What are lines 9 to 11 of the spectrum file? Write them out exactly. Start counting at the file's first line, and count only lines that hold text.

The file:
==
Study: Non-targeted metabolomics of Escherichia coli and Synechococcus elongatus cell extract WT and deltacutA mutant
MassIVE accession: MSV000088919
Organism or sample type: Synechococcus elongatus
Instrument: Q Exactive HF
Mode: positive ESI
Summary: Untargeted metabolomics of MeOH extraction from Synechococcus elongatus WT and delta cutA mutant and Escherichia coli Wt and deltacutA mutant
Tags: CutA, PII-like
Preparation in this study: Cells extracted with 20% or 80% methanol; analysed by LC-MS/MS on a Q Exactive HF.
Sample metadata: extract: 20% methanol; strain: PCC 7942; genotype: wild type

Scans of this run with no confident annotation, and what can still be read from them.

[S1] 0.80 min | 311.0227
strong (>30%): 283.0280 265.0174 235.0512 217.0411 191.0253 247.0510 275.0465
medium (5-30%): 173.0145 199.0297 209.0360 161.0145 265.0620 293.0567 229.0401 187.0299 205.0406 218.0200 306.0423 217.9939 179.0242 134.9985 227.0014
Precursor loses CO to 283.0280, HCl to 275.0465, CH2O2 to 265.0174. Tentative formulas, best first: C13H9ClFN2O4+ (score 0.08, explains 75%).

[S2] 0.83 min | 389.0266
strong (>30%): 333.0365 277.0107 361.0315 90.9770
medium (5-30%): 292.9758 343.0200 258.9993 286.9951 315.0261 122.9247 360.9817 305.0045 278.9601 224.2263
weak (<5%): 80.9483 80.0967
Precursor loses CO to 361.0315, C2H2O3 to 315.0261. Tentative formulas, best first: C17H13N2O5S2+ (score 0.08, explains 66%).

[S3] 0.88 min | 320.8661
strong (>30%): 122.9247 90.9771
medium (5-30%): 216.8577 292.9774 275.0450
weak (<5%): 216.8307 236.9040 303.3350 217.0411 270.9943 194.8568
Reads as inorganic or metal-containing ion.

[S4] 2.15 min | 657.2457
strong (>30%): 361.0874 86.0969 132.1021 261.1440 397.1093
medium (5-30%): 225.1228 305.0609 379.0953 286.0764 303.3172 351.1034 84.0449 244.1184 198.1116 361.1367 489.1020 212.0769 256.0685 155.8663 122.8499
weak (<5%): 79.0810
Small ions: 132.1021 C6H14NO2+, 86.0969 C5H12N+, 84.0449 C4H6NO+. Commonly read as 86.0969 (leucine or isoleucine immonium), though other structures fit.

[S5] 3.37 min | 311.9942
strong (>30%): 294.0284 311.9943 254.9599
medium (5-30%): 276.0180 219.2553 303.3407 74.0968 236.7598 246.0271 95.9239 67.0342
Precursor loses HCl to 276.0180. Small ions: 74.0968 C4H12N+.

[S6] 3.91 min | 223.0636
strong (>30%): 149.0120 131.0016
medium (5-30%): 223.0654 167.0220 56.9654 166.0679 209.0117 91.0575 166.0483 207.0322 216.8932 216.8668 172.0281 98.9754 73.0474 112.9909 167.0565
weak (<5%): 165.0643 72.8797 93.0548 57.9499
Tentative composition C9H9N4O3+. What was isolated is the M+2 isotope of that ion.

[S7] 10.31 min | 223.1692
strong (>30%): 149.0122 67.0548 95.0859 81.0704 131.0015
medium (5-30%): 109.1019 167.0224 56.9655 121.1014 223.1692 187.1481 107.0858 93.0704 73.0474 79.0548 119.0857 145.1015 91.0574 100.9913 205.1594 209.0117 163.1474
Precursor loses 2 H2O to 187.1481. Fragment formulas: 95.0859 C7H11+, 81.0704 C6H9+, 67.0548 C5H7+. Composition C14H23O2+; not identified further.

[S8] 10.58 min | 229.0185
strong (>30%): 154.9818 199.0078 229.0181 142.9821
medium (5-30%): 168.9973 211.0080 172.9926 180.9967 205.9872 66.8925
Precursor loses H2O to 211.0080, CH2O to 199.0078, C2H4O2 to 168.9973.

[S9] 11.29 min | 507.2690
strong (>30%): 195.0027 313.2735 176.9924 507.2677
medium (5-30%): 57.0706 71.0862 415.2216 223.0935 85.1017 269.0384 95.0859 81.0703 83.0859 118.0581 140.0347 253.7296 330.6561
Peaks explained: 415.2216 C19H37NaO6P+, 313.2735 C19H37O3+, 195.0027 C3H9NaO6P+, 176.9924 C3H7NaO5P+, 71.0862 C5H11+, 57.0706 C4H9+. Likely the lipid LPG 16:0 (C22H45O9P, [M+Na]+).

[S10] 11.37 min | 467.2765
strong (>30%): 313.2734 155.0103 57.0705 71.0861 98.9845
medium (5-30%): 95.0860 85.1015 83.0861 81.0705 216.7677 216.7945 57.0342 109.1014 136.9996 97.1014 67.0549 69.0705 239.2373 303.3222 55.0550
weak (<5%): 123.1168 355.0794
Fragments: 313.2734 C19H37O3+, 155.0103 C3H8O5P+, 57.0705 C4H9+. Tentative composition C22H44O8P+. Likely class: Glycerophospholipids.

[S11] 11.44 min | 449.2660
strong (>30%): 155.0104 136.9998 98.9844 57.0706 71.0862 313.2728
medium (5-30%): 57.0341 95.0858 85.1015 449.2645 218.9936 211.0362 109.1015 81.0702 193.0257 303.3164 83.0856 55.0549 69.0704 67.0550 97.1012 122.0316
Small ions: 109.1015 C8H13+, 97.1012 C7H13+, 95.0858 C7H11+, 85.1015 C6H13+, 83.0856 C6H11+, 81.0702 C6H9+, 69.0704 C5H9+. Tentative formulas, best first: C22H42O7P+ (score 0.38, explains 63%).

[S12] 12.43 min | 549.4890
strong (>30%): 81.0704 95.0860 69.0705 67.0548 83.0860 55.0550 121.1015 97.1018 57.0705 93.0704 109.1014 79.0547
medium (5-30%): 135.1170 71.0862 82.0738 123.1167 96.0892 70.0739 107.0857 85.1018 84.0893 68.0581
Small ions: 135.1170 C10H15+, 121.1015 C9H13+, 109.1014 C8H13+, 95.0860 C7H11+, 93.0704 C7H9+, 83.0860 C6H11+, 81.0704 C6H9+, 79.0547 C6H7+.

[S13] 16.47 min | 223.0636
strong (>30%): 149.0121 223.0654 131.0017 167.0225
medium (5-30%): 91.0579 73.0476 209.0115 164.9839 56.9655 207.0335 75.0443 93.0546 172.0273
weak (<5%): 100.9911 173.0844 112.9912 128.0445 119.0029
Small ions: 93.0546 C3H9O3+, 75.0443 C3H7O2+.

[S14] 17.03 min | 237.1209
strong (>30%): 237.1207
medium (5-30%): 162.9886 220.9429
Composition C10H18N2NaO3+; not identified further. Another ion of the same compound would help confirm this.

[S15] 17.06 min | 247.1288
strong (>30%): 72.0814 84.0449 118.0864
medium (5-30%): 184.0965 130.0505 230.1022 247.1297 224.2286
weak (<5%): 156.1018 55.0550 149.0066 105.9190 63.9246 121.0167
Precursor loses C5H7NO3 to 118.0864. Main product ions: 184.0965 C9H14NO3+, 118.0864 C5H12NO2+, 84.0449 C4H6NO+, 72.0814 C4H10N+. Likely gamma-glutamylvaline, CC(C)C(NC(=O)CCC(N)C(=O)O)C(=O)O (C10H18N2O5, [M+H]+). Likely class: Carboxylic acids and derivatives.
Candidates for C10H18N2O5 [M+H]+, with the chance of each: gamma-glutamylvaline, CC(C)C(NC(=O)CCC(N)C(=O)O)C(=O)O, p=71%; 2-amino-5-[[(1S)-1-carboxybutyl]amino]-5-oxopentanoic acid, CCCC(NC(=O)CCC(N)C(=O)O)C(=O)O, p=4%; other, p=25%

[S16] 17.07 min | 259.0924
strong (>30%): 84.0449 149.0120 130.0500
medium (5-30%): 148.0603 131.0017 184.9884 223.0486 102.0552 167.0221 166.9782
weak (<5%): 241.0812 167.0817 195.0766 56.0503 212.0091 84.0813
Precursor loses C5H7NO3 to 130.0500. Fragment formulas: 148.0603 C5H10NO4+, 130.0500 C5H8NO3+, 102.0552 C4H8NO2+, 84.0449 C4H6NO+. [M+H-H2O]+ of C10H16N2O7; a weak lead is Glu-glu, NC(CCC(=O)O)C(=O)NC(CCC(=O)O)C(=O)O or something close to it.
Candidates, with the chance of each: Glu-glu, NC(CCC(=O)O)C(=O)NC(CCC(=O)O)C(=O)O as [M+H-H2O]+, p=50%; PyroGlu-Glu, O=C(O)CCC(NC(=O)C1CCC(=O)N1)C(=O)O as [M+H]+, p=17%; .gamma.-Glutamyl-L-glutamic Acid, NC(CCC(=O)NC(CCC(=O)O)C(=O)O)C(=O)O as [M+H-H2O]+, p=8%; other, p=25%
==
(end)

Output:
Sample metadata: extract: 20% methanol; strain: PCC 7942; genotype: wild type

Scans of this run with no confident annotation, and what can still be read from them.

[S1] 0.80 min | 311.0227